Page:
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Four Short Stories

Chapter IX
The Petite Duchesse was being rehearsed at the Varietes. The first act had just been
carefully gone through, and the second was about to begin. Seated in old armchairs in
front of the stage, Fauchery and Bordenave were discussing various points while the
prompter, Father Cossard, a little humpbacked man perched on a straw-bottomed chair,
was turning over the pages of the manuscript, a pencil between his lips.
"Well, what are they waiting for?" cried Bordenave on a sudden, tapping the floor
savagely with his heavy cane. "Barillot, why don't they begin?"
"It's Monsieur Bosc that has disappeared," replied Barillot, who was acting as second
stage manager.'
Then there arose a tempest, and everybody shouted for Bosc while Bordenave swore.
"Always the same thing, by God! It's all very well ringing for 'em: they're always where
they've no business to be. And then they grumble when they're kept till after four
o'clock."
But Bosc just then came in with supreme tranquillity.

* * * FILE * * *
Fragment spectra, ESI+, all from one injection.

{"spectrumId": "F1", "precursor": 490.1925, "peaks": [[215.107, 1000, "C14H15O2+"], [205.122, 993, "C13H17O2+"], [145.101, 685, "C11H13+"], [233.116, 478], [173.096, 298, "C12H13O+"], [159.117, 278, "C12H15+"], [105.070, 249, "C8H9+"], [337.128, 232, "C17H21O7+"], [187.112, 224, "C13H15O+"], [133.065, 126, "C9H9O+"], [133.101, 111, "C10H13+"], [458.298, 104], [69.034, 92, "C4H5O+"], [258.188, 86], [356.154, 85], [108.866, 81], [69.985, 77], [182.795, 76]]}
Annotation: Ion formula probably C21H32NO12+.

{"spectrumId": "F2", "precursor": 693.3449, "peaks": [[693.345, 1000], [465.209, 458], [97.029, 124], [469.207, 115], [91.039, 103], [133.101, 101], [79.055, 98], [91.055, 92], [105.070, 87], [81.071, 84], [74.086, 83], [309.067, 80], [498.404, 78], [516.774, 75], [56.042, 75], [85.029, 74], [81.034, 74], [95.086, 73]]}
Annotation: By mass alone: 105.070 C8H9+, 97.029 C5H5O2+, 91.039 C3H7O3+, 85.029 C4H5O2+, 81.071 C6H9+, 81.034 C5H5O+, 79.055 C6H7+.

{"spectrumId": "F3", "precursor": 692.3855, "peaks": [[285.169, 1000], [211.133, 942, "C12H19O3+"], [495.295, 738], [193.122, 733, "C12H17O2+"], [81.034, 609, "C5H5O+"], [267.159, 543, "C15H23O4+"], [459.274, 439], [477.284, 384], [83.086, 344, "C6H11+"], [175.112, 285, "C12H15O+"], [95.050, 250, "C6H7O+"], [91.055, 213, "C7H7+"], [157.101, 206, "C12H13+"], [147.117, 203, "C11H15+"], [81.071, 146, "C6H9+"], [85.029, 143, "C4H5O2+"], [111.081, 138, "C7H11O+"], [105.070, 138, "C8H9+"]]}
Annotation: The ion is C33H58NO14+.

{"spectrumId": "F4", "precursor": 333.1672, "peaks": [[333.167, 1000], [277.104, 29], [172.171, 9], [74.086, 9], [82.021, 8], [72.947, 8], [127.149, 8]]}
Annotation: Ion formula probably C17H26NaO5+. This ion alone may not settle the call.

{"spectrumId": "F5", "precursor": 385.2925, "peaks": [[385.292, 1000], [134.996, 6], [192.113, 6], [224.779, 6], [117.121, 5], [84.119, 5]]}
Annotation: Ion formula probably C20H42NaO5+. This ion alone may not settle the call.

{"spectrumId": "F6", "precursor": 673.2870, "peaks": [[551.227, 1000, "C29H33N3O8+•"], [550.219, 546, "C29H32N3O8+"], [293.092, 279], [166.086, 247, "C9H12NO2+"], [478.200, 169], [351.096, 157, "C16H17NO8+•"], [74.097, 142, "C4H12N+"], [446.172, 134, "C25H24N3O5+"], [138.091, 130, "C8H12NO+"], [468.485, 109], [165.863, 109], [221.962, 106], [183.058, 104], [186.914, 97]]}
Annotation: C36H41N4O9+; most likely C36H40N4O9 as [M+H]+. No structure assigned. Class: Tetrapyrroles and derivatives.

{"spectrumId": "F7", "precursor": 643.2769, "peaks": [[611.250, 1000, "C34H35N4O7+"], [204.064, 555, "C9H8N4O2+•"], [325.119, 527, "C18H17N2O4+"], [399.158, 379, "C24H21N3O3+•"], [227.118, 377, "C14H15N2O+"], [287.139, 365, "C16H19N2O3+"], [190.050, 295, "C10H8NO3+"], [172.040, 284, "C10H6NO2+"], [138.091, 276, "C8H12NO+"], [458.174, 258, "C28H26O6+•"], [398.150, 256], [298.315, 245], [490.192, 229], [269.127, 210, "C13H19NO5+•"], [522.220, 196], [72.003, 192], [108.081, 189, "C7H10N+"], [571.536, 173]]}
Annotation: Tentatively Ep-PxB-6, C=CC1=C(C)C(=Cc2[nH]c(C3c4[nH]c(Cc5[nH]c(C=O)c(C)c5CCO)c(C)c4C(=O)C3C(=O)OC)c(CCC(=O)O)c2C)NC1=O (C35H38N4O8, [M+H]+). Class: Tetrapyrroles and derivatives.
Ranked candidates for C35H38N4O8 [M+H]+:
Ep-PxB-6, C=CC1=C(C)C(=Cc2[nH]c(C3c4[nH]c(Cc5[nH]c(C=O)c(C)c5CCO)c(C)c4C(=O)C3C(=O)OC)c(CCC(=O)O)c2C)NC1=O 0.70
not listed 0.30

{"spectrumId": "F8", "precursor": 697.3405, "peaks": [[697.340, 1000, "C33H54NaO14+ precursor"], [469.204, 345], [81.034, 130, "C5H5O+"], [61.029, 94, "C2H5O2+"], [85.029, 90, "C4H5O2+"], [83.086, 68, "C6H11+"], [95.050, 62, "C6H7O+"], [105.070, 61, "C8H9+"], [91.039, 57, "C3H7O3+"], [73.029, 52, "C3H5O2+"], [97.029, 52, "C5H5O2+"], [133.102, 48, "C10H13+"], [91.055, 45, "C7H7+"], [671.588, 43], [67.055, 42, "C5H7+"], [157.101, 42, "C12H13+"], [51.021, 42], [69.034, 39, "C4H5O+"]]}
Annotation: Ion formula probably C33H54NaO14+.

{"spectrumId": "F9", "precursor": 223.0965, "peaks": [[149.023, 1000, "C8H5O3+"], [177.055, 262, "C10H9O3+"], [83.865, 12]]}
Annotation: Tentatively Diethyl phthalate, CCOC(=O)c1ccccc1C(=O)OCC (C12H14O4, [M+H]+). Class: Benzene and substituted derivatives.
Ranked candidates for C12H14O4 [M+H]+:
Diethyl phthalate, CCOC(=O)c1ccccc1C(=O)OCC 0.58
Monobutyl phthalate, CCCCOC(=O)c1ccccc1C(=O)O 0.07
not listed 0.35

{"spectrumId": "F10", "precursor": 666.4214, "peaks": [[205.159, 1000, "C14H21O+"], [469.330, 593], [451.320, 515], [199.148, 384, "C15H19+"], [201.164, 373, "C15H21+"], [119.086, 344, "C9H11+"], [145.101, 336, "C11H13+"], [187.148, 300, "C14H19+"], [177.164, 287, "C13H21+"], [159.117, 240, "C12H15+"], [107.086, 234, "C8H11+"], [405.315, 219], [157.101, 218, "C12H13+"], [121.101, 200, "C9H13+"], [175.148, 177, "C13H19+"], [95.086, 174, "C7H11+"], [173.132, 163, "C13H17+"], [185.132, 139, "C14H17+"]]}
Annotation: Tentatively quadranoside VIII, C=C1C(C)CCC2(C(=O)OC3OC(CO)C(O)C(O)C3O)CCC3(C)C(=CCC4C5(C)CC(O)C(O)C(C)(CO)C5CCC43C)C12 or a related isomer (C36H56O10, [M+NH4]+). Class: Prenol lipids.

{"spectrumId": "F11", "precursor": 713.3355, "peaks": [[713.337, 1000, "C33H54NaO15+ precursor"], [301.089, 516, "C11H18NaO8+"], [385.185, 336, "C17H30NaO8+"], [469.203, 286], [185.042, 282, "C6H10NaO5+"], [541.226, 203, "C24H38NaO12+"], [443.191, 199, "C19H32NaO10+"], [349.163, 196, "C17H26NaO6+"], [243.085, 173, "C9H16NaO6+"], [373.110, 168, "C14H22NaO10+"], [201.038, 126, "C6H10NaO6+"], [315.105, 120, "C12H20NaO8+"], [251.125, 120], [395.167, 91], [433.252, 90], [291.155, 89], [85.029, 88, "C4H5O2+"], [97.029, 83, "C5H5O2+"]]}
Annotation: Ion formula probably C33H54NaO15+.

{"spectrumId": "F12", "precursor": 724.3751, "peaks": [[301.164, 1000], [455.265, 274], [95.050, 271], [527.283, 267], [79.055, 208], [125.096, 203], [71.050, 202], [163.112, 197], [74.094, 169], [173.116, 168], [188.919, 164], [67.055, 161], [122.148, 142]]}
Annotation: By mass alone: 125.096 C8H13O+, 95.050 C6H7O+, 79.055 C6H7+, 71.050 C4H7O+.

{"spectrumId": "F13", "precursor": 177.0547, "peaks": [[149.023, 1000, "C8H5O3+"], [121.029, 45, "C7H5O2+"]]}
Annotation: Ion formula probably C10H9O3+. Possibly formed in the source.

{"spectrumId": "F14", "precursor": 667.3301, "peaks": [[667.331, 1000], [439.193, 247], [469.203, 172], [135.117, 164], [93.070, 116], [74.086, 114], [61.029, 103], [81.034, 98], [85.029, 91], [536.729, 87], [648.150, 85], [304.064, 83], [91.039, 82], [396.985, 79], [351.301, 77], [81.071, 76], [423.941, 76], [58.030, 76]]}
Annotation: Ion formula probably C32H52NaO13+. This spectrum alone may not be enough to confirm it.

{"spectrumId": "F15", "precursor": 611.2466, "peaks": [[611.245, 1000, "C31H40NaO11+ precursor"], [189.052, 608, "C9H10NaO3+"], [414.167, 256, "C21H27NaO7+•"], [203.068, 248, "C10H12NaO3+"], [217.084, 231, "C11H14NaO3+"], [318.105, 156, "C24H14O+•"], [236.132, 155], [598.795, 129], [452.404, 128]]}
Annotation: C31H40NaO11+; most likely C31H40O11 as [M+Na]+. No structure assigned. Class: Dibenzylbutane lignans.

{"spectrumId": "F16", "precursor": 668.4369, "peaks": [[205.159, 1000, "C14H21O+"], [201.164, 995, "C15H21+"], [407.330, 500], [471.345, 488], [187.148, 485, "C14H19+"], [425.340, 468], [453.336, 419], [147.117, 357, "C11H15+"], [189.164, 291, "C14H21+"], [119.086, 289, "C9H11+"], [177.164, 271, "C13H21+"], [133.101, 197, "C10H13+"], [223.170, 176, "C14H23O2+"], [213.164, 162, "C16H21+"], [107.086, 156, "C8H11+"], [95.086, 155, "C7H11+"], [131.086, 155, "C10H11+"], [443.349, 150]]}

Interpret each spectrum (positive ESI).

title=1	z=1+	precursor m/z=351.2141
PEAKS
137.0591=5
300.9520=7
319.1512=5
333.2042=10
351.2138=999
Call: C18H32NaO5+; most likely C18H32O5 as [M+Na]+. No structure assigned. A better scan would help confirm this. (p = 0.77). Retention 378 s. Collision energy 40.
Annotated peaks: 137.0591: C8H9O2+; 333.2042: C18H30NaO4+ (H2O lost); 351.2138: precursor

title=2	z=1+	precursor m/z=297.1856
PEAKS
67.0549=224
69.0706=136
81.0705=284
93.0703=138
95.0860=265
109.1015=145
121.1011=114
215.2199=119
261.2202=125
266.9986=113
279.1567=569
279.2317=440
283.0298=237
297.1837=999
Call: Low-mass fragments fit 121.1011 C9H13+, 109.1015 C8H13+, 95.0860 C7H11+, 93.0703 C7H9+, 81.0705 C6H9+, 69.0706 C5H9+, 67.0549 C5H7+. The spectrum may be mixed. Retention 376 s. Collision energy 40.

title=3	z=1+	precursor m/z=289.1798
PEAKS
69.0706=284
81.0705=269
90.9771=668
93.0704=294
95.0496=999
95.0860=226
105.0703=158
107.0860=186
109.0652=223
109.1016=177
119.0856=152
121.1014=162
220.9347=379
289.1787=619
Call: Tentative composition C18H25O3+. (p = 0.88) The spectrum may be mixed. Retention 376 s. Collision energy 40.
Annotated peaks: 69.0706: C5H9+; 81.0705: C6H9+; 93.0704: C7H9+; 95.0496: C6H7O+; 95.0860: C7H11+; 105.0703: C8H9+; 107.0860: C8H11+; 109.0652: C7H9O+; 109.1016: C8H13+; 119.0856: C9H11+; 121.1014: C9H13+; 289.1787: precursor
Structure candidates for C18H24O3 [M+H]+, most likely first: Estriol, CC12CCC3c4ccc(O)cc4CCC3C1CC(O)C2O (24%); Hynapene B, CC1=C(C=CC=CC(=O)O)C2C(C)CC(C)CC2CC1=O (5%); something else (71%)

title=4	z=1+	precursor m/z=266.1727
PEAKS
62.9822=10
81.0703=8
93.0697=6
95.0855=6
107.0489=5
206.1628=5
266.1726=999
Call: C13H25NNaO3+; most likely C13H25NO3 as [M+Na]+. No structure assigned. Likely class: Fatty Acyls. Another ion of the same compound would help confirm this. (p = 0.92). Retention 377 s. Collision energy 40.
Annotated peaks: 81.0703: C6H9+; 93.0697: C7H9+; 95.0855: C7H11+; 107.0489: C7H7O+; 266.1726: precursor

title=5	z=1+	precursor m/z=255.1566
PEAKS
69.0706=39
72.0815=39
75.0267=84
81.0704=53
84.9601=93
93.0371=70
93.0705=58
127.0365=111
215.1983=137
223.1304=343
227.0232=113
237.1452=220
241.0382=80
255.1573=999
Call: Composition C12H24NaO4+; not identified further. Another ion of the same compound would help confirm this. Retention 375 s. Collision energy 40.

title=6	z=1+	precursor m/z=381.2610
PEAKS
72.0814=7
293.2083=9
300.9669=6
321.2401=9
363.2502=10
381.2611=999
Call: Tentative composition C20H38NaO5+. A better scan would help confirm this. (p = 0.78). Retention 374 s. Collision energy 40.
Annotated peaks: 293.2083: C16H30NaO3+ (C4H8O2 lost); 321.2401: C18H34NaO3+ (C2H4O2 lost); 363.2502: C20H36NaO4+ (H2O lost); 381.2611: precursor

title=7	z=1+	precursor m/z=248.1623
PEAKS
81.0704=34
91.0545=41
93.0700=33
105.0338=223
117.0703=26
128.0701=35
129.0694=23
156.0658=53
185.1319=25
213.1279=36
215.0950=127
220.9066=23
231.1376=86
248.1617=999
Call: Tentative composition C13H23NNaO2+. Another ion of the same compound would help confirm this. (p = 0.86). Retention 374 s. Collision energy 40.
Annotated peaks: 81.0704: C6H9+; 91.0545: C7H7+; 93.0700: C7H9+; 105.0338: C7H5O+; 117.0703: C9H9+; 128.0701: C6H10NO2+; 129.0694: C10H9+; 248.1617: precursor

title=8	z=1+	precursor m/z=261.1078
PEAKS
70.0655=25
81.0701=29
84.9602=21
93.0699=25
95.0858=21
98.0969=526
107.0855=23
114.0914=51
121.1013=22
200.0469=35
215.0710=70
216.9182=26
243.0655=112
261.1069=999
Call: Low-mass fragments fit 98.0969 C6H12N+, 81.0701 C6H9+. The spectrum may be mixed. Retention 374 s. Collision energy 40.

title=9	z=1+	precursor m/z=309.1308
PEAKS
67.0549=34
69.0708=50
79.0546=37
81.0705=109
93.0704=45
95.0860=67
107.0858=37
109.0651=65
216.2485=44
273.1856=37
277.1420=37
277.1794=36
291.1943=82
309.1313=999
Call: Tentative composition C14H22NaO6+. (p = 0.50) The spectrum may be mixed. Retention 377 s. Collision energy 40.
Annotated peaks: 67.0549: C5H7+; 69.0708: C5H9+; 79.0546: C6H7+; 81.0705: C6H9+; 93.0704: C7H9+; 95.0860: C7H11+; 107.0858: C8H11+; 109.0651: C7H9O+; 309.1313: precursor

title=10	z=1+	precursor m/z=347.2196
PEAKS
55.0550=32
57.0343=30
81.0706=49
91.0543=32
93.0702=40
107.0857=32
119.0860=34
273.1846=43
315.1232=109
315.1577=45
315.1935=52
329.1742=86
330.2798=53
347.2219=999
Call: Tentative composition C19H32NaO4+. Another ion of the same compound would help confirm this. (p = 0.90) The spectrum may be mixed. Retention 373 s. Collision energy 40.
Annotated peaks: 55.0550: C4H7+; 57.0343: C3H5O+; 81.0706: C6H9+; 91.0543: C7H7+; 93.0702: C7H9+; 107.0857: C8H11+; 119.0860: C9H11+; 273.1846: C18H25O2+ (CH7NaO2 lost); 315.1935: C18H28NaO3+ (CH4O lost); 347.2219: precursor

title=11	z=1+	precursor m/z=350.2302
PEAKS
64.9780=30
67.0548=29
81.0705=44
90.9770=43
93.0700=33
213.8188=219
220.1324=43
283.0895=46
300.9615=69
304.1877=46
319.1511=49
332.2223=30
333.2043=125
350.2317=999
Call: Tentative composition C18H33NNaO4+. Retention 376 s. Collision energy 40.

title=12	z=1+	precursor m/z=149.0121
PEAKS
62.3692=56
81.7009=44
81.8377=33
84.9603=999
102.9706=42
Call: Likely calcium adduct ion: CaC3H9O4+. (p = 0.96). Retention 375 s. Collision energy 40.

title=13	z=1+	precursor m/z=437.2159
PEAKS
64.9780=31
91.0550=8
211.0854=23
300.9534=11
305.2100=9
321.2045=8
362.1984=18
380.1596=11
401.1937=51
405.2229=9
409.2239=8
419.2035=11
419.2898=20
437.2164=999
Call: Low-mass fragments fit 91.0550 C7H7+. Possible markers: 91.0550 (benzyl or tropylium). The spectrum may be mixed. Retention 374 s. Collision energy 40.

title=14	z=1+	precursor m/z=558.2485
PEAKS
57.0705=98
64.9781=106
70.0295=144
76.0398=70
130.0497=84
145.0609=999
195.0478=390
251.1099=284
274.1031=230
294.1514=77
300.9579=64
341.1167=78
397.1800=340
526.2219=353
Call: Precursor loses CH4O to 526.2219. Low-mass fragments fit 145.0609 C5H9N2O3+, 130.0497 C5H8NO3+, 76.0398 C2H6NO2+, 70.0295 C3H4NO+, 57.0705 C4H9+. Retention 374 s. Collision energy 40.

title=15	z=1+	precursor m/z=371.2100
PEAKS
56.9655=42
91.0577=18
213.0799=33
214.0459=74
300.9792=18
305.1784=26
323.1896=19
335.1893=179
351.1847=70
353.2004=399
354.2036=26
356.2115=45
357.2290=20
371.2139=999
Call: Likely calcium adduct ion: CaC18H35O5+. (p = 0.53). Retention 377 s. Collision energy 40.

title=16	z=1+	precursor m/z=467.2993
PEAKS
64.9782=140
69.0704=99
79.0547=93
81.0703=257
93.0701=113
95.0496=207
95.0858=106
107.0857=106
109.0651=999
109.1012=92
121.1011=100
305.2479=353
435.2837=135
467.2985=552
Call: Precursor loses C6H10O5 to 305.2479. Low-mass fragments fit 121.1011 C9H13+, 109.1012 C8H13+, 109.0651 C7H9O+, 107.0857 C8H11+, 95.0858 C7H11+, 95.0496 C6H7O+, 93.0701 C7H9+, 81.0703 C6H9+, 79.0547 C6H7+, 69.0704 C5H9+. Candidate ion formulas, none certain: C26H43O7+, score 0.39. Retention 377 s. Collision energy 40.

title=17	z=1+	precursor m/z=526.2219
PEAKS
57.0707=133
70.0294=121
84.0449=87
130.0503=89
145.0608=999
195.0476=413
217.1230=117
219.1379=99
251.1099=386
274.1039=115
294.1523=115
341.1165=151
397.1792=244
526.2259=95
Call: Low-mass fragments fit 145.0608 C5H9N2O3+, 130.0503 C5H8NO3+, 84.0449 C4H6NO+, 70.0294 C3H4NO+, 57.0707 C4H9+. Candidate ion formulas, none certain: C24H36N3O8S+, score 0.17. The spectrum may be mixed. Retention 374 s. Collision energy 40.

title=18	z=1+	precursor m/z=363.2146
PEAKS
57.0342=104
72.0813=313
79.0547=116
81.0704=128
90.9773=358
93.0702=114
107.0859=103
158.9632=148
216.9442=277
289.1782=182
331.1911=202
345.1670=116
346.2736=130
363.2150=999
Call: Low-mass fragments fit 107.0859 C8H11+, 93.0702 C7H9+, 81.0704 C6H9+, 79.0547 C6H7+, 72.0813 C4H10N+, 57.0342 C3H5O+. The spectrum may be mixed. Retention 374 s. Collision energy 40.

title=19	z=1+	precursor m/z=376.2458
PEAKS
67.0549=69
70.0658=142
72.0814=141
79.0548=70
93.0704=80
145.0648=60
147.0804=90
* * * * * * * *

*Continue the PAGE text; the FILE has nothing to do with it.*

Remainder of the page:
"Eh? What? What do they want me for? Oh, it's my turn! You ought to have said so. All
right! Simonne gives the cue: 'Here are the guests,' and I come in. Which way must I
come in?"
"Through the door, of course," cried Fauchery in great exasperation.
"Yes, but where is the door?"
At this Bordenave fell upon Barillot and once more set to work swearing and hammering
the boards with his cane.
"By God! I said a chair was to be put there to stand for the door, and every day we have
to get it done again. Barillot! Where's Barillot? Another of 'em! Why, they're all going!"
Nevertheless, Barillot came and planted the chair down in person, mutely weathering the
storm as he did so. And the rehearsal began again. Simonne, in her hat and furs, began
moving about like a maidservant busy arranging furniture. She paused to say:
"I'm not warm, you know, so I keep my hands in my muff."
Then changing her voice, she greeted Bosc with a little cry:
 
 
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